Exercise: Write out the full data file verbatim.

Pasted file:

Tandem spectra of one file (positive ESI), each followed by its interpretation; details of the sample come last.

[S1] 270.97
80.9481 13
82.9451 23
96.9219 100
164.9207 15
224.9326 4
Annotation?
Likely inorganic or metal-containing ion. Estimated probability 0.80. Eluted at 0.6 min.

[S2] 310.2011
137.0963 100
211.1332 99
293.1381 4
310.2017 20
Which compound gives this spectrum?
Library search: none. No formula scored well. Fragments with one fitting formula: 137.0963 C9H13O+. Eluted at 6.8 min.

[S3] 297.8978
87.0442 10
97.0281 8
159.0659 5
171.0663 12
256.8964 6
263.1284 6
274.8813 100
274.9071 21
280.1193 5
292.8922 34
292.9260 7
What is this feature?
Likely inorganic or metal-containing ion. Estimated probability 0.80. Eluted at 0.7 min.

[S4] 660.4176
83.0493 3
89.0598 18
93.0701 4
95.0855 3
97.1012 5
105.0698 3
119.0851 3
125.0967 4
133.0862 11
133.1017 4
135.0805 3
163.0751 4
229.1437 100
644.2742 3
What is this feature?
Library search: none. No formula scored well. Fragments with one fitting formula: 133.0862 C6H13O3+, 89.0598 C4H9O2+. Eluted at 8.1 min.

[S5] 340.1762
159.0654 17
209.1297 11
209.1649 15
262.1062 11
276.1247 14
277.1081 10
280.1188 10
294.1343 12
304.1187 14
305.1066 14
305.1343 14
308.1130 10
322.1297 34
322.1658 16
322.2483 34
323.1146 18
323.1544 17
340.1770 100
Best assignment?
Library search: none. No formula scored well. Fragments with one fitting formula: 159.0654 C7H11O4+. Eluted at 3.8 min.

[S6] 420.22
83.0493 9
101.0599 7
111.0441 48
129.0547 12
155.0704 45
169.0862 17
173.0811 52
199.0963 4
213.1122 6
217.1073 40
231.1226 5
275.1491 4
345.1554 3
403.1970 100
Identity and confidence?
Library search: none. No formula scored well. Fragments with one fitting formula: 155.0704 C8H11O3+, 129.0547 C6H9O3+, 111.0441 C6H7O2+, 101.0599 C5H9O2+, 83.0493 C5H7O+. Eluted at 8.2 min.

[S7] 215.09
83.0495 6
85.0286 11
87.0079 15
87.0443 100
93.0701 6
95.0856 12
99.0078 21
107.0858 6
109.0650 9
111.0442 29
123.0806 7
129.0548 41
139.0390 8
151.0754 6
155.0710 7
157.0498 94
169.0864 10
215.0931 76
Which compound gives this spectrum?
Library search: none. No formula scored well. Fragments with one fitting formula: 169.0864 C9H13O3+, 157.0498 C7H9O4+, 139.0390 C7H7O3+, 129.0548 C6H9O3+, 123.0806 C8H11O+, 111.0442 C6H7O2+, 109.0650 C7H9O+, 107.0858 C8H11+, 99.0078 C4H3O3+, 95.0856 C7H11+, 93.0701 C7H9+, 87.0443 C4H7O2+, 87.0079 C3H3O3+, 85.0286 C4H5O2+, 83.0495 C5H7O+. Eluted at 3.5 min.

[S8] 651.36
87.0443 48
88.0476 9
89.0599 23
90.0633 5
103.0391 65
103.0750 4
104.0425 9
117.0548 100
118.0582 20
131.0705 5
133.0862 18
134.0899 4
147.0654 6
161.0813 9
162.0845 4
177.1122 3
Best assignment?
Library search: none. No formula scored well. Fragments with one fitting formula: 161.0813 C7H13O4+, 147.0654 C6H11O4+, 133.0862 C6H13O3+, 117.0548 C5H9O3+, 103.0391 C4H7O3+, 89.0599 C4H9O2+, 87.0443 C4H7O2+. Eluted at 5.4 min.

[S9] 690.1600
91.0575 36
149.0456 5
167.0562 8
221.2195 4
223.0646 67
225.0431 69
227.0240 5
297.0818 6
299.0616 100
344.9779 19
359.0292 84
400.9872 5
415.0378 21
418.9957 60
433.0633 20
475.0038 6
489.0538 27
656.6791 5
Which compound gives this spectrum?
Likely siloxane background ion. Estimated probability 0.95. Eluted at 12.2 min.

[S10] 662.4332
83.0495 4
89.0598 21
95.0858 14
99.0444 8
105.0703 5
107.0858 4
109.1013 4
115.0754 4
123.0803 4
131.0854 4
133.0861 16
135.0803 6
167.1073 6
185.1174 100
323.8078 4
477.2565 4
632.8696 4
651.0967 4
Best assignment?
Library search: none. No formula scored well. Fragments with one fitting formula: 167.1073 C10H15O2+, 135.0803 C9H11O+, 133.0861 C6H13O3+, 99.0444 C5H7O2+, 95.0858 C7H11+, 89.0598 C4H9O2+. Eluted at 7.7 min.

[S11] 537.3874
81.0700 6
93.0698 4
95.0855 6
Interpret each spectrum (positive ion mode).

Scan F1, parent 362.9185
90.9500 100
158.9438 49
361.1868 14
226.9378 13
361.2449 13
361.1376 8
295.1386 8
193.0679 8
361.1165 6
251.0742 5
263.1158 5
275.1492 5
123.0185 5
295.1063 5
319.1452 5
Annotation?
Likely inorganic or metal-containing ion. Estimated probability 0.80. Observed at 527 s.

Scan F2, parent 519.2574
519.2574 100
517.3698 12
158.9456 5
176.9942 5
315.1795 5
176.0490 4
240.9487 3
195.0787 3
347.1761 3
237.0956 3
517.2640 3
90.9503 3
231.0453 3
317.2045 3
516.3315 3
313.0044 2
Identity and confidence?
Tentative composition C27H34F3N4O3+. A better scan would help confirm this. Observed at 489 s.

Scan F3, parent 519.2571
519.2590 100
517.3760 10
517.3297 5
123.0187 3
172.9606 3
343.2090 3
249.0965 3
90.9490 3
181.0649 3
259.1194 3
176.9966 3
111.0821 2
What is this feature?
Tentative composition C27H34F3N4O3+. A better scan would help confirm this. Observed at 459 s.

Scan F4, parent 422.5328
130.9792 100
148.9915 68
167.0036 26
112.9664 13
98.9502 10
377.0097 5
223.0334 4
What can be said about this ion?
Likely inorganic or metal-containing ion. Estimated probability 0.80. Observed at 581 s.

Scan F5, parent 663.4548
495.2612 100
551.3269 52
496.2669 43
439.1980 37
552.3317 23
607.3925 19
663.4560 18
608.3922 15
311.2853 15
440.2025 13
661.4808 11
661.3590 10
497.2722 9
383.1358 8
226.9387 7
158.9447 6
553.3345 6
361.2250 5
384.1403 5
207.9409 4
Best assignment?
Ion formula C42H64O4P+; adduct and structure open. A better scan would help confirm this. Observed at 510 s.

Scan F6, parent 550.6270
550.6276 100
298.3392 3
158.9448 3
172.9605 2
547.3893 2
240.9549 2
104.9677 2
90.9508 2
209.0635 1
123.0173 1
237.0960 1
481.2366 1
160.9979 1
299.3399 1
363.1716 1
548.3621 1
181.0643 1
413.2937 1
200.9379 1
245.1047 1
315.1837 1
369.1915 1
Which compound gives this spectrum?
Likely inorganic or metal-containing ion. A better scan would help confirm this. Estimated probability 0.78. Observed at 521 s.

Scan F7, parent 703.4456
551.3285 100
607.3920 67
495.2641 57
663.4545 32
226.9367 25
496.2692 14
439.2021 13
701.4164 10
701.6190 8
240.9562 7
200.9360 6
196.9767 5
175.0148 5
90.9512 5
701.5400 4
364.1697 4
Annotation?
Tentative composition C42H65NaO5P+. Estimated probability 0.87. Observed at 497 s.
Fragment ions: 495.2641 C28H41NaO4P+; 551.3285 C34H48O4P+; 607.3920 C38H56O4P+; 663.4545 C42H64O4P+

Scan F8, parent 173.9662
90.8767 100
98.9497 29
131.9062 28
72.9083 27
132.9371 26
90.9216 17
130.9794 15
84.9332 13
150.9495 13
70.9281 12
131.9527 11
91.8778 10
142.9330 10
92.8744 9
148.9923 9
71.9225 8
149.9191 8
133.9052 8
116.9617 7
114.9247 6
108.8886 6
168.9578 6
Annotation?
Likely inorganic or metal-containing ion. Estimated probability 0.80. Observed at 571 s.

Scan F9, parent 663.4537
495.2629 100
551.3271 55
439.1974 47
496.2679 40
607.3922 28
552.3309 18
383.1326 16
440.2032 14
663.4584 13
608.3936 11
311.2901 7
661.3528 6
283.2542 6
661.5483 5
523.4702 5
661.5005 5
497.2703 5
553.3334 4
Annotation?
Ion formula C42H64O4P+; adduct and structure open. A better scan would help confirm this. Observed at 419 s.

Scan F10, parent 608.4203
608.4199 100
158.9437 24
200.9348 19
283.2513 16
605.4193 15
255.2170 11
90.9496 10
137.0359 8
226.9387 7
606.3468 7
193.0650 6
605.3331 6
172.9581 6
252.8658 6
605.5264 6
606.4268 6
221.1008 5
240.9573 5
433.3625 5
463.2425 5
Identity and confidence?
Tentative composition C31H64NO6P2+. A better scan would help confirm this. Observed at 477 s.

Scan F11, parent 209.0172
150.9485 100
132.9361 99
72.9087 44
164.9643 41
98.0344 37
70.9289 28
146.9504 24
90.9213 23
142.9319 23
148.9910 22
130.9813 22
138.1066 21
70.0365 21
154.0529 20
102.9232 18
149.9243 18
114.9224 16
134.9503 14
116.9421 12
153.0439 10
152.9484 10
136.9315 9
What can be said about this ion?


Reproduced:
Tandem spectra of one file (positive ESI), each followed by its interpretation; details of the sample come last.

[S1] 270.97
80.9481 13
82.9451 23
96.9219 100
164.9207 15
224.9326 4
Annotation?
Likely inorganic or metal-containing ion. Estimated probability 0.80. Eluted at 0.6 min.

[S2] 310.2011
137.0963 100
211.1332 99
293.1381 4
310.2017 20
Which compound gives this spectrum?
Library search: none. No formula scored well. Fragments with one fitting formula: 137.0963 C9H13O+. Eluted at 6.8 min.

[S3] 297.8978
87.0442 10
97.0281 8
159.0659 5
171.0663 12
256.8964 6
263.1284 6
274.8813 100
274.9071 21
280.1193 5
292.8922 34
292.9260 7
What is this feature?
Likely inorganic or metal-containing ion. Estimated probability 0.80. Eluted at 0.7 min.

[S4] 660.4176
83.0493 3
89.0598 18
93.0701 4
95.0855 3
97.1012 5
105.0698 3
119.0851 3
125.0967 4
133.0862 11
133.1017 4
135.0805 3
163.0751 4
229.1437 100
644.2742 3
What is this feature?
Library search: none. No formula scored well. Fragments with one fitting formula: 133.0862 C6H13O3+, 89.0598 C4H9O2+. Eluted at 8.1 min.

[S5] 340.1762
159.0654 17
209.1297 11
209.1649 15
262.1062 11
276.1247 14
277.1081 10
280.1188 10
294.1343 12
304.1187 14
305.1066 14
305.1343 14
308.1130 10
322.1297 34
322.1658 16
322.2483 34
323.1146 18
323.1544 17
340.1770 100
Best assignment?
Library search: none. No formula scored well. Fragments with one fitting formula: 159.0654 C7H11O4+. Eluted at 3.8 min.

[S6] 420.22
83.0493 9
101.0599 7
111.0441 48
129.0547 12
155.0704 45
169.0862 17
173.0811 52
199.0963 4
213.1122 6
217.1073 40
231.1226 5
275.1491 4
345.1554 3
403.1970 100
Identity and confidence?
Library search: none. No formula scored well. Fragments with one fitting formula: 155.0704 C8H11O3+, 129.0547 C6H9O3+, 111.0441 C6H7O2+, 101.0599 C5H9O2+, 83.0493 C5H7O+. Eluted at 8.2 min.

[S7] 215.09
83.0495 6
85.0286 11
87.0079 15
87.0443 100
93.0701 6
95.0856 12
99.0078 21
107.0858 6
109.0650 9
111.0442 29
123.0806 7
129.0548 41
139.0390 8
151.0754 6
155.0710 7
157.0498 94
169.0864 10
215.0931 76
Which compound gives this spectrum?
Library search: none. No formula scored well. Fragments with one fitting formula: 169.0864 C9H13O3+, 157.0498 C7H9O4+, 139.0390 C7H7O3+, 129.0548 C6H9O3+, 123.0806 C8H11O+, 111.0442 C6H7O2+, 109.0650 C7H9O+, 107.0858 C8H11+, 99.0078 C4H3O3+, 95.0856 C7H11+, 93.0701 C7H9+, 87.0443 C4H7O2+, 87.0079 C3H3O3+, 85.0286 C4H5O2+, 83.0495 C5H7O+. Eluted at 3.5 min.

[S8] 651.36
87.0443 48
88.0476 9
89.0599 23
90.0633 5
103.0391 65
103.0750 4
104.0425 9
117.0548 100
118.0582 20
131.0705 5
133.0862 18
134.0899 4
147.0654 6
161.0813 9
162.0845 4
177.1122 3
Best assignment?
Library search: none. No formula scored well. Fragments with one fitting formula: 161.0813 C7H13O4+, 147.0654 C6H11O4+, 133.0862 C6H13O3+, 117.0548 C5H9O3+, 103.0391 C4H7O3+, 89.0599 C4H9O2+, 87.0443 C4H7O2+. Eluted at 5.4 min.

[S9] 690.1600
91.0575 36
149.0456 5
167.0562 8
221.2195 4
223.0646 67
225.0431 69
227.0240 5
297.0818 6
299.0616 100
344.9779 19
359.0292 84
400.9872 5
415.0378 21
418.9957 60
433.0633 20
475.0038 6
489.0538 27
656.6791 5
Which compound gives this spectrum?
Likely siloxane background ion. Estimated probability 0.95. Eluted at 12.2 min.

[S10] 662.4332
83.0495 4
89.0598 21
95.0858 14
99.0444 8
105.0703 5
107.0858 4
109.1013 4
115.0754 4
123.0803 4
131.0854 4
133.0861 16
135.0803 6
167.1073 6
185.1174 100
323.8078 4
477.2565 4
632.8696 4
651.0967 4
Best assignment?
Library search: none. No formula scored well. Fragments with one fitting formula: 167.1073 C10H15O2+, 135.0803 C9H11O+, 133.0861 C6H13O3+, 99.0444 C5H7O2+, 95.0858 C7H11+, 89.0598 C4H9O2+. Eluted at 7.7 min.

[S11] 537.3874
81.0700 6
93.0698 4
95.0855 6
Interpret each spectrum (positive ion mode).

Scan F1, parent 362.9185
90.9500 100
158.9438 49
361.1868 14
226.9378 13
361.2449 13
361.1376 8
295.1386 8
193.0679 8
361.1165 6
251.0742 5
263.1158 5
275.1492 5
123.0185 5
295.1063 5
319.1452 5
Annotation?
Likely inorganic or metal-containing ion. Estimated probability 0.80. Observed at 527 s.

Scan F2, parent 519.2574
519.2574 100
517.3698 12
158.9456 5
176.9942 5
315.1795 5
176.0490 4
240.9487 3
195.0787 3
347.1761 3
237.0956 3
517.2640 3
90.9503 3
231.0453 3
317.2045 3
516.3315 3
313.0044 2
Identity and confidence?
Tentative composition C27H34F3N4O3+. A better scan would help confirm this. Observed at 489 s.

Scan F3, parent 519.2571
519.2590 100
517.3760 10
517.3297 5
123.0187 3
172.9606 3
343.2090 3
249.0965 3
90.9490 3
181.0649 3
259.1194 3
176.9966 3
111.0821 2
What is this feature?
Tentative composition C27H34F3N4O3+. A better scan would help confirm this. Observed at 459 s.

Scan F4, parent 422.5328
130.9792 100
148.9915 68
167.0036 26
112.9664 13
98.9502 10
377.0097 5
223.0334 4
What can be said about this ion?
Likely inorganic or metal-containing ion. Estimated probability 0.80. Observed at 581 s.

Scan F5, parent 663.4548
495.2612 100
551.3269 52
496.2669 43
439.1980 37
552.3317 23
607.3925 19
663.4560 18
608.3922 15
311.2853 15
440.2025 13
661.4808 11
661.3590 10
497.2722 9
383.1358 8
226.9387 7
158.9447 6
553.3345 6
361.2250 5
384.1403 5
207.9409 4
Best assignment?
Ion formula C42H64O4P+; adduct and structure open. A better scan would help confirm this. Observed at 510 s.

Scan F6, parent 550.6270
550.6276 100
298.3392 3
158.9448 3
172.9605 2
547.3893 2
240.9549 2
104.9677 2
90.9508 2
209.0635 1
123.0173 1
237.0960 1
481.2366 1
160.9979 1
299.3399 1
363.1716 1
548.3621 1
181.0643 1
413.2937 1
200.9379 1
245.1047 1
315.1837 1
369.1915 1
Which compound gives this spectrum?
Likely inorganic or metal-containing ion. A better scan would help confirm this. Estimated probability 0.78. Observed at 521 s.

Scan F7, parent 703.4456
551.3285 100
607.3920 67
495.2641 57
663.4545 32
226.9367 25
496.2692 14
439.2021 13
701.4164 10
701.6190 8
240.9562 7
200.9360 6
196.9767 5
175.0148 5
90.9512 5
701.5400 4
364.1697 4
Annotation?
Tentative composition C42H65NaO5P+. Estimated probability 0.87. Observed at 497 s.
Fragment ions: 495.2641 C28H41NaO4P+; 551.3285 C34H48O4P+; 607.3920 C38H56O4P+; 663.4545 C42H64O4P+

Scan F8, parent 173.9662
90.8767 100
98.9497 29
131.9062 28
72.9083 27
132.9371 26
90.9216 17
130.9794 15
84.9332 13
150.9495 13
70.9281 12
131.9527 11
91.8778 10
142.9330 10
92.8744 9
148.9923 9
71.9225 8
149.9191 8
133.9052 8
116.9617 7
114.9247 6
108.8886 6
168.9578 6
Annotation?
Likely inorganic or metal-containing ion. Estimated probability 0.80. Observed at 571 s.

Scan F9, parent 663.4537
495.2629 100
551.3271 55
439.1974 47
496.2679 40
607.3922 28
552.3309 18
383.1326 16
440.2032 14
663.4584 13
608.3936 11
311.2901 7
661.3528 6
283.2542 6
661.5483 5
523.4702 5
661.5005 5
497.2703 5
553.3334 4
Annotation?
Ion formula C42H64O4P+; adduct and structure open. A better scan would help confirm this. Observed at 419 s.

Scan F10, parent 608.4203
608.4199 100
158.9437 24
200.9348 19
283.2513 16
605.4193 15
255.2170 11
90.9496 10
137.0359 8
226.9387 7
606.3468 7
193.0650 6
605.3331 6
172.9581 6
252.8658 6
605.5264 6
606.4268 6
221.1008 5
240.9573 5
433.3625 5
463.2425 5
Identity and confidence?
Tentative composition C31H64NO6P2+. A better scan would help confirm this. Observed at 477 s.

Scan F11, parent 209.0172
150.9485 100
132.9361 99
72.9087 44
164.9643 41
98.0344 37
70.9289 28
146.9504 24
90.9213 23
142.9319 23
148.9910 22
130.9813 22
138.1066 21
70.0365 21
154.0529 20
102.9232 18
149.9243 18
114.9224 16
134.9503 14
116.9421 12
153.0439 10
152.9484 10
136.9315 9
What can be said about this ion?